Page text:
• Make it easy to unsubscribe – Make sure the option to unsubscribe is easily visible for the subscriber. ESPs will automatically add an unsubscribe link on the bottom of your email, but you can make it even easier by including one at the top as well. If subscribers aren’t sure how to unsubscribe, they’re most likely going to mark your message as spam instead. While this will end your emails to them, it also impairs your emails getting to other subscribers who are still interested.

Taking these steps will reduce the likelihood of complaints.

3. Spam Trap Email Addresses

ISPs will set up decoy email addresses to act as traps for spammers. These email addresses are never published or shared anywhere. Spammers obtain these addresses by data harvesting and selling to others. If you’re emailing to one of these “trap emails,” it indicates you aren’t properly managing your list.

If you have purchased a list, you’re in greater danger. Purchased lists also often contain inactive, useless email addresses that will only slow you down by causing bounces, which we’ll talk about soon.

Here are other ways to avoid getting spam trap emails:

  • Only add subscribers who have specifically requested to receive your emails – if you’re not sure how you got an email address, don’t add it to your list.
  • Direct people to sign up on your web form – you can do this by handing out a card with a short URL for people to visit or use an app such as OnSpot Social.
  • Monitor your list and remove inactive subscribers – most ESPs allow you to see who’s opening your messages and who’s not. You can routinely go through and delete subscribers who haven’t opened in 3 months, 6 months or whatever you feel comfortable with.
  • Use confirmed opt-in – again, the easiest way to ensure it’s a good email address.

Note that the problem with spam traps is not that you need to learn how to identify and remove them from your list, but rather you should be obtaining email addresses from people who specifically request to be added… and spam traps don’t belong to people.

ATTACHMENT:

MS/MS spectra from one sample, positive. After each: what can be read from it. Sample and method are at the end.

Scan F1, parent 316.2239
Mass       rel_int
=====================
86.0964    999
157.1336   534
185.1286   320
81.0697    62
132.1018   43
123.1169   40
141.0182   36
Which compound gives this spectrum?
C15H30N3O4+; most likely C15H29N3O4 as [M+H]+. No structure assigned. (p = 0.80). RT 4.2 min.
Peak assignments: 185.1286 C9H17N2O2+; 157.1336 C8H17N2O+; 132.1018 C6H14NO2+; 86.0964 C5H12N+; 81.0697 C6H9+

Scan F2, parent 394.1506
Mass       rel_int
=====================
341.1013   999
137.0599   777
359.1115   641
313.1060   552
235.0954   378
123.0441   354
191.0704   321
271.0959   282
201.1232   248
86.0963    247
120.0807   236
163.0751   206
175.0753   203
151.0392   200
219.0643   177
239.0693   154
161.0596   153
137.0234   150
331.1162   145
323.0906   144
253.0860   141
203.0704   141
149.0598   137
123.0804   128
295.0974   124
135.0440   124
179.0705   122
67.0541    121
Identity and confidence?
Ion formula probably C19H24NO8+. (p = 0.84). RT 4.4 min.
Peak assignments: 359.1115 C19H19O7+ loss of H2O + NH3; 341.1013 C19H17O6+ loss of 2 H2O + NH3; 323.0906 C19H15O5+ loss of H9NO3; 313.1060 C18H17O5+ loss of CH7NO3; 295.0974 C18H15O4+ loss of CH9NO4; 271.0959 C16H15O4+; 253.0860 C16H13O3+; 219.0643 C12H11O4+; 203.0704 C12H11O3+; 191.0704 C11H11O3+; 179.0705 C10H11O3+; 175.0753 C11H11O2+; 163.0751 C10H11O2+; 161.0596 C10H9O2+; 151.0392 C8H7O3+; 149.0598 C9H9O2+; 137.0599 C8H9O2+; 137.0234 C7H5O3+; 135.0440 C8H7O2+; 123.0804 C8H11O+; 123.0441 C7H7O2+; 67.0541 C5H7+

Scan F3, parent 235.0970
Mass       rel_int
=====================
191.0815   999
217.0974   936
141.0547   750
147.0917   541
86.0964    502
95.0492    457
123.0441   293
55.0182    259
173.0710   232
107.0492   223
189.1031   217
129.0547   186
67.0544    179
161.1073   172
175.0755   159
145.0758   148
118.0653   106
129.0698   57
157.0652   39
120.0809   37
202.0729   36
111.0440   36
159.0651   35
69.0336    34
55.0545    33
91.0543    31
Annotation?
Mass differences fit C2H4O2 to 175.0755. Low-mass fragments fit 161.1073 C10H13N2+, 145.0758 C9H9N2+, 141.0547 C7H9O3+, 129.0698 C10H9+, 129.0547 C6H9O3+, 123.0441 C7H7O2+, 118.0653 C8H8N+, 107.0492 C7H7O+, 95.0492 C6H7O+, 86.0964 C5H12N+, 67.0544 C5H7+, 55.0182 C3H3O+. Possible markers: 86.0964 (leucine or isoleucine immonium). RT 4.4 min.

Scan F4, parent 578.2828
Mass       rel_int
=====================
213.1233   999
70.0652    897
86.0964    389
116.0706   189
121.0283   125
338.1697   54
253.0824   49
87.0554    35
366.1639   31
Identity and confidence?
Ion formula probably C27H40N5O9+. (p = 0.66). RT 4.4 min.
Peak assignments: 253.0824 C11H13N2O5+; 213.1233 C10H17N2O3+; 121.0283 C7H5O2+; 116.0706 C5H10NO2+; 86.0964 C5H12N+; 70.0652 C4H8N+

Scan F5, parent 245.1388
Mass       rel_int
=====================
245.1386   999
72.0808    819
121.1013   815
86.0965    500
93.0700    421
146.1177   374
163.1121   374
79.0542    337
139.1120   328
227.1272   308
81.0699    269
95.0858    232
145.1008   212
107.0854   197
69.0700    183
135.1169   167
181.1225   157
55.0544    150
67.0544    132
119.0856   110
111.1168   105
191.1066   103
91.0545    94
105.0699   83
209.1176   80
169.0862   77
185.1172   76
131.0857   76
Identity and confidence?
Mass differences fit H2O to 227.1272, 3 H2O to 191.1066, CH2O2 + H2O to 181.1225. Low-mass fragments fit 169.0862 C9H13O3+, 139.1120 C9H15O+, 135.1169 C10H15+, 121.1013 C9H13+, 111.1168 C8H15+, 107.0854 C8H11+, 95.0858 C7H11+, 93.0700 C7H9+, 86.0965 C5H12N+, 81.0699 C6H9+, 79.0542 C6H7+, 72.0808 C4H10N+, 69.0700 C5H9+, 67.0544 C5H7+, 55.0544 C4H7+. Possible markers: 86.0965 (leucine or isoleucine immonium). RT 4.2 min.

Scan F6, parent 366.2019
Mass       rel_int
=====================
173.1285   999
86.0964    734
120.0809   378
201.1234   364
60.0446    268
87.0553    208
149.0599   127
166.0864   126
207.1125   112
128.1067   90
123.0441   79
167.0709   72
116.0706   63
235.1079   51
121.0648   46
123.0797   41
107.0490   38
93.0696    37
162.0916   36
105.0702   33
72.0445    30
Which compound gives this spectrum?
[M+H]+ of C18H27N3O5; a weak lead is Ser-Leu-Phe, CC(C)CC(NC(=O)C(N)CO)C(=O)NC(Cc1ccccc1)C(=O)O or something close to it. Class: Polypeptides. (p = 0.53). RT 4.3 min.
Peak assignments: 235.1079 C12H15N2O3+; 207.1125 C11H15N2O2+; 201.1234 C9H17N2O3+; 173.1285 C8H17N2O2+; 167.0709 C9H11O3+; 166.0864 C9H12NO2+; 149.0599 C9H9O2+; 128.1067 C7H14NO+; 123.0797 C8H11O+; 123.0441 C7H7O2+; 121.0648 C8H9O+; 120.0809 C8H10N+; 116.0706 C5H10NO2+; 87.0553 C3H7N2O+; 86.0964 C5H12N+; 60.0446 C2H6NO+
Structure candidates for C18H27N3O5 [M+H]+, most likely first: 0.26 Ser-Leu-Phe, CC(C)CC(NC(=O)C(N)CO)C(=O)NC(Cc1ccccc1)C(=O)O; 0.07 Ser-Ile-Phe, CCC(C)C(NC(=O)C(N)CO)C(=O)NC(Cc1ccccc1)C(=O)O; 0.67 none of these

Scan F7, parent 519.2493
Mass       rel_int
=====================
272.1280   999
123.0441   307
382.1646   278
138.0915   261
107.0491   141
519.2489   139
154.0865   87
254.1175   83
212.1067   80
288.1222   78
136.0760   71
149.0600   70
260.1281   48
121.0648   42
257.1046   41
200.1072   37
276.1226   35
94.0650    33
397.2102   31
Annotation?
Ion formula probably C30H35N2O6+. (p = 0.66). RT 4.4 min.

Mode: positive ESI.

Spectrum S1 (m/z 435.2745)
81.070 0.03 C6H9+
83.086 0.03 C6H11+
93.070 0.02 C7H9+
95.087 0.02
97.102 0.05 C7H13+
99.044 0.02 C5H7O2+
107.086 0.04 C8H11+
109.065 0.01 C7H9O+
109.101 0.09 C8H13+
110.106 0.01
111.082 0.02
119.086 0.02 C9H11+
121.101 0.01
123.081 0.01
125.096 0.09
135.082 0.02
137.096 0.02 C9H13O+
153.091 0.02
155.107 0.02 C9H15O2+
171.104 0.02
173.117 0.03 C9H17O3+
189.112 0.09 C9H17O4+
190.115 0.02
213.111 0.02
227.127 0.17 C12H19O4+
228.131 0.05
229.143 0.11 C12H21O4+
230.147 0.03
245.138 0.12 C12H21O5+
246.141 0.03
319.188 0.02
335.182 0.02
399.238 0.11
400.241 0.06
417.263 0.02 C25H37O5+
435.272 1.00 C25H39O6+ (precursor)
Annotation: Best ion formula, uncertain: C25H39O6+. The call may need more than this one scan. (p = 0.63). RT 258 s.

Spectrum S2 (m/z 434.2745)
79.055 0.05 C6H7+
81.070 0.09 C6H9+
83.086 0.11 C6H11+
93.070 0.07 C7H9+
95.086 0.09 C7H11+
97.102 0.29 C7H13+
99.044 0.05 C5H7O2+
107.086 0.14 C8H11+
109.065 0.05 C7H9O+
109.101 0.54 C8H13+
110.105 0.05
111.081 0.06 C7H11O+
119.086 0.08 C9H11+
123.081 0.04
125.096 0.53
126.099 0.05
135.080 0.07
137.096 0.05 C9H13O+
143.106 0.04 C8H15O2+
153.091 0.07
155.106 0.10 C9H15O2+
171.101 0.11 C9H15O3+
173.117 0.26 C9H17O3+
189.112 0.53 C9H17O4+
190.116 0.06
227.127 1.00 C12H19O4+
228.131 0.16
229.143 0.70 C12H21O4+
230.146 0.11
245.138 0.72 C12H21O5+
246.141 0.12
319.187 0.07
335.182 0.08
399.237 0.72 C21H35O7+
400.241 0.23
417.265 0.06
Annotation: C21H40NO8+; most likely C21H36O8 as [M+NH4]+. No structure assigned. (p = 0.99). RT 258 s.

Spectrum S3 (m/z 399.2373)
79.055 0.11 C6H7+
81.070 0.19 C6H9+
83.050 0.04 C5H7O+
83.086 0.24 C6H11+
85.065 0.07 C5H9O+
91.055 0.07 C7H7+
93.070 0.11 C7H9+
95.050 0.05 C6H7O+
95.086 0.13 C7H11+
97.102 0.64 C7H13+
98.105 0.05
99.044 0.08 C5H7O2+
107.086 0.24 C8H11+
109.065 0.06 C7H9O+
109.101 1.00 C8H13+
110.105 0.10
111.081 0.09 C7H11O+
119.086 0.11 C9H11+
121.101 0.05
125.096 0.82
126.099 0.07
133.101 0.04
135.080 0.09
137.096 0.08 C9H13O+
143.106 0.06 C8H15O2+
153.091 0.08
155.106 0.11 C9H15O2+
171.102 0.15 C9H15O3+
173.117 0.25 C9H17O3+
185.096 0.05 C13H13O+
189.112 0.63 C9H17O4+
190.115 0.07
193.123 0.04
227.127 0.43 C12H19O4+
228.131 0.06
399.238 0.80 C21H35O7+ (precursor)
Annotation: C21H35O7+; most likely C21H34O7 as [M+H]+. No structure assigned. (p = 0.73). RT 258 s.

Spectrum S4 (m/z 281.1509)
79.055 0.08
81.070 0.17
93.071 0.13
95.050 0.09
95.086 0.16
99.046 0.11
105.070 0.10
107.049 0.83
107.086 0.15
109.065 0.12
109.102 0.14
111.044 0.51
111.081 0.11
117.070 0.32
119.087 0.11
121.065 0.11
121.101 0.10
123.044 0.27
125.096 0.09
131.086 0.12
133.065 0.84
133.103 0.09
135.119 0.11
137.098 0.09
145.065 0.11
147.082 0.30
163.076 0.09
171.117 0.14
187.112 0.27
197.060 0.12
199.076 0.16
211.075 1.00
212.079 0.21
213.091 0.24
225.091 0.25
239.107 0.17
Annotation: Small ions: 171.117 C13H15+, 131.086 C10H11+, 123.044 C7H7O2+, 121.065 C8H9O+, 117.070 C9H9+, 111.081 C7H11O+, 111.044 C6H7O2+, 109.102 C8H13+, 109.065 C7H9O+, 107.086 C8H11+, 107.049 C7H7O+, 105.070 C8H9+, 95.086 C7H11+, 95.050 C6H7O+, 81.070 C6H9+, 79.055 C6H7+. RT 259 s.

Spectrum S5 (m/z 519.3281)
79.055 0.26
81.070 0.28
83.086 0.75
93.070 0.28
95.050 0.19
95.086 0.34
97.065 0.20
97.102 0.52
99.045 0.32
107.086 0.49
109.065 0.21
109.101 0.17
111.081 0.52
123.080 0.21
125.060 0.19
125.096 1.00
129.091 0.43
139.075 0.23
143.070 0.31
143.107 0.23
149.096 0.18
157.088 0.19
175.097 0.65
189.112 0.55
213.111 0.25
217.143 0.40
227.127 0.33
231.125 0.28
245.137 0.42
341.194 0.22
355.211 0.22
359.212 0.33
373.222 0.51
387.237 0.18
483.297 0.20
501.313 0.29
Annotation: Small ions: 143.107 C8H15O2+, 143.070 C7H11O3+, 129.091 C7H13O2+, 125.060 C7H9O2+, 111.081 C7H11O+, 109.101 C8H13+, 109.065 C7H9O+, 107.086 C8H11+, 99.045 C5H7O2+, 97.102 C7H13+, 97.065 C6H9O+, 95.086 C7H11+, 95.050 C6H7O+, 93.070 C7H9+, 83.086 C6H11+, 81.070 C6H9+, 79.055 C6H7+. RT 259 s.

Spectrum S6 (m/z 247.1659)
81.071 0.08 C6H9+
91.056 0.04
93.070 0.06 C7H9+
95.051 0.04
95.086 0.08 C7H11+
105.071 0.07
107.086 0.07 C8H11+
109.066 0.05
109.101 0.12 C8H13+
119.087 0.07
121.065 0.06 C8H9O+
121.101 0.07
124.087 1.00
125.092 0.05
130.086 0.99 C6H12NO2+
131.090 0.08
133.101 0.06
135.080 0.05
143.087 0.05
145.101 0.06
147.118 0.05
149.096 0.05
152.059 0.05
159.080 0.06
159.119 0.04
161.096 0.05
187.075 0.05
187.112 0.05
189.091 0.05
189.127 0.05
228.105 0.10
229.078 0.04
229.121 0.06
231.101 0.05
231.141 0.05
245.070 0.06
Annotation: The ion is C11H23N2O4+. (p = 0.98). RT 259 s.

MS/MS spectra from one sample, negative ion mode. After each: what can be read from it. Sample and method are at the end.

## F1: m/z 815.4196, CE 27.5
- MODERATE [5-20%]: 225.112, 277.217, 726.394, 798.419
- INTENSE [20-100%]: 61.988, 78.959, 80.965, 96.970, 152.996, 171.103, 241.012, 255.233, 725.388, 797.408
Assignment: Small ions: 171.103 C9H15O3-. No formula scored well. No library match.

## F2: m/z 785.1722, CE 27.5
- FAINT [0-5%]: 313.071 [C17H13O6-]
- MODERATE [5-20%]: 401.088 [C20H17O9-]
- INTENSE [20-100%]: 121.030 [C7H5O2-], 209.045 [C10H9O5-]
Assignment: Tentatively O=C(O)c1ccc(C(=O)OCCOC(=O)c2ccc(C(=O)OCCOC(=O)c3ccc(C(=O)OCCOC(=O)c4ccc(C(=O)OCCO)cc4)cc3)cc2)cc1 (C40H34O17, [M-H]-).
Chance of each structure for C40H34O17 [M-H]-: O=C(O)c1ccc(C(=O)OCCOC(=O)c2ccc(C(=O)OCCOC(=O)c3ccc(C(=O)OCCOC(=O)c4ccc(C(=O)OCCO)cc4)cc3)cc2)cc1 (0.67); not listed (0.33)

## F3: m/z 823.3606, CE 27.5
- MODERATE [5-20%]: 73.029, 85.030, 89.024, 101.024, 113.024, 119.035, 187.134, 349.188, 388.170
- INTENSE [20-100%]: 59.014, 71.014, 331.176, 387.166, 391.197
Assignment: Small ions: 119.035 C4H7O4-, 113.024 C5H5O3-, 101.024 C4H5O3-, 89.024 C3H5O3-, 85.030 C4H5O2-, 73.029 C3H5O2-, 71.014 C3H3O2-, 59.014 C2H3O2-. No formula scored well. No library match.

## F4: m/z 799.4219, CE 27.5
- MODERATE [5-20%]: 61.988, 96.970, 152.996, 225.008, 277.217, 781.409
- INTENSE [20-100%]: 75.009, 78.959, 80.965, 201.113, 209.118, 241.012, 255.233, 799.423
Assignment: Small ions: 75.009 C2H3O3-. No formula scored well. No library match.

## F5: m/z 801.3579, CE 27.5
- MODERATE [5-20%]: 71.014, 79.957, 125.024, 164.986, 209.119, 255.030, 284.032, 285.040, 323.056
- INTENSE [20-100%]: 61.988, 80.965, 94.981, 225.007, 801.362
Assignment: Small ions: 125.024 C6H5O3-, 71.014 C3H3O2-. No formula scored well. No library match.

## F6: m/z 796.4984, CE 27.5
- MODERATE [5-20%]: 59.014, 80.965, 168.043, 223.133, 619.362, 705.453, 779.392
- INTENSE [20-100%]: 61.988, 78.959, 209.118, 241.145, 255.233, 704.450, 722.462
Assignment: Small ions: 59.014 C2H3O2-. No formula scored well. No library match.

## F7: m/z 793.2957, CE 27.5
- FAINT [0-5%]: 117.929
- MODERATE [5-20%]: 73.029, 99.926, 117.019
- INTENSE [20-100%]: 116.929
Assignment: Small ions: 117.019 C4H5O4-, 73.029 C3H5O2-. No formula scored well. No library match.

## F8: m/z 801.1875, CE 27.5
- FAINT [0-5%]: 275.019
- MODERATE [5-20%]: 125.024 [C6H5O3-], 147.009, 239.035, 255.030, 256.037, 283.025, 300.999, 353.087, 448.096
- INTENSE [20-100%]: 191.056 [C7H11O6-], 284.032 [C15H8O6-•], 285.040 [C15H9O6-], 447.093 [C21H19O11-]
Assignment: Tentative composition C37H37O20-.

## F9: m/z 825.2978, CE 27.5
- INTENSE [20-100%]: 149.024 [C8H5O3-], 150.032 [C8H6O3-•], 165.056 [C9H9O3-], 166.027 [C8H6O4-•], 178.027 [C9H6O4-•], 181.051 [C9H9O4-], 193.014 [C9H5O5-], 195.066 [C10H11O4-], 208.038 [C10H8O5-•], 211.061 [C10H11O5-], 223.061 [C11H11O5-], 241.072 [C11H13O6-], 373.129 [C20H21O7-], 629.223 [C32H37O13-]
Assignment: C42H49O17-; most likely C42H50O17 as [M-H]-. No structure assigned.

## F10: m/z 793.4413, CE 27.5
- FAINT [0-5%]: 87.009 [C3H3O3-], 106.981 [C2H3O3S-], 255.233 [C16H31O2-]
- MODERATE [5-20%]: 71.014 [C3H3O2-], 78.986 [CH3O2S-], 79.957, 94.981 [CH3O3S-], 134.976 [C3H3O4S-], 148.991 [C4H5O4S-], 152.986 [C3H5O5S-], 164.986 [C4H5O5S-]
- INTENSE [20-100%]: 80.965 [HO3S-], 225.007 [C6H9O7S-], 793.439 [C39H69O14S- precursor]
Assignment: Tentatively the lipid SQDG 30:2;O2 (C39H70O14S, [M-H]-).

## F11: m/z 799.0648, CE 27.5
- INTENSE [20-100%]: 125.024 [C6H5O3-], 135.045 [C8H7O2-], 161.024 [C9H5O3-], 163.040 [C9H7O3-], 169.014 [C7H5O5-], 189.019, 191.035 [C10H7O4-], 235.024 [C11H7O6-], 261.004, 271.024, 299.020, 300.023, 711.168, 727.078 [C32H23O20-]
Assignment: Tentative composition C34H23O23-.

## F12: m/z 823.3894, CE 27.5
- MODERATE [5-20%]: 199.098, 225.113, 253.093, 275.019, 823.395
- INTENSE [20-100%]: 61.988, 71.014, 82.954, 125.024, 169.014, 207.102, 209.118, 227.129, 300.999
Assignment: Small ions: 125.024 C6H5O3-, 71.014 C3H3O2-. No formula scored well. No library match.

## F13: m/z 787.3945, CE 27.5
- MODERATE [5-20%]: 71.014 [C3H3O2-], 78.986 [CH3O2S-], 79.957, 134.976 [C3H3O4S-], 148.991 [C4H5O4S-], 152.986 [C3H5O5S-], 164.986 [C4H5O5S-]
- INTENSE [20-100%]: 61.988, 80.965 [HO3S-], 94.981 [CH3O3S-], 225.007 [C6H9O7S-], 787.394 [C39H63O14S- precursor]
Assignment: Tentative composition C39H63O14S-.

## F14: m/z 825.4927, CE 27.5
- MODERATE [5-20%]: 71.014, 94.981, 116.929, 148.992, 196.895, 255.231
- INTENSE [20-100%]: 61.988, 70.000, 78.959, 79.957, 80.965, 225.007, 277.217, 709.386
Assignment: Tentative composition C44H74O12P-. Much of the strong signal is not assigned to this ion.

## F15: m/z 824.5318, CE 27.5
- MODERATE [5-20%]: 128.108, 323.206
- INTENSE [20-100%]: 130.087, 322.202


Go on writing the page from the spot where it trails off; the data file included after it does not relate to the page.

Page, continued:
4. High Bounce Rate

There are two types of bounces that can occur:

  • Soft bounce: The email can’t be delivered due to a temporary issue such as a full inbox.
  • Hard bounce: The email can’t be delivered due to a permanent issue such as a closed account.

ISPs are most concerned with hard bounces. This is similar to the spam trap problem, only these email addresses aren’t tools the ISPs are using.

Because of the similarity to spam traps, you should follow the same steps to avoid having a high bounce rate. An ESP will unsubscribe bounced email addresses for you, but even having one email come back with a lot of bounces can negatively affect your deliverability.

5. Are You Who You Say You Are?

Email authentication acts like a signature on a credit card receipt – it verifies your identity and allows you to claim responsibility for the mailing. Spammers often try to forge their email “signatures,” and authentication helps to prevent that and tells the ISP that you really are the sender you’re claiming to be.

You should pay special attention to Sender Policy Framework, or SPF. You can edit your domain’s SPF record via your web host. Sender ID and DomainKeys Identified Mail are also important for authentication.

Some email service providers do the authentication for you. If you use AWeber, no need to worry as AWeber authenticates via all three methods above.

How Do You Keep Your Deliverability High?

We talked about how sender reputation is important and why, but what have you done to ensure your emails make it to the inbox? What has been the most/least effective?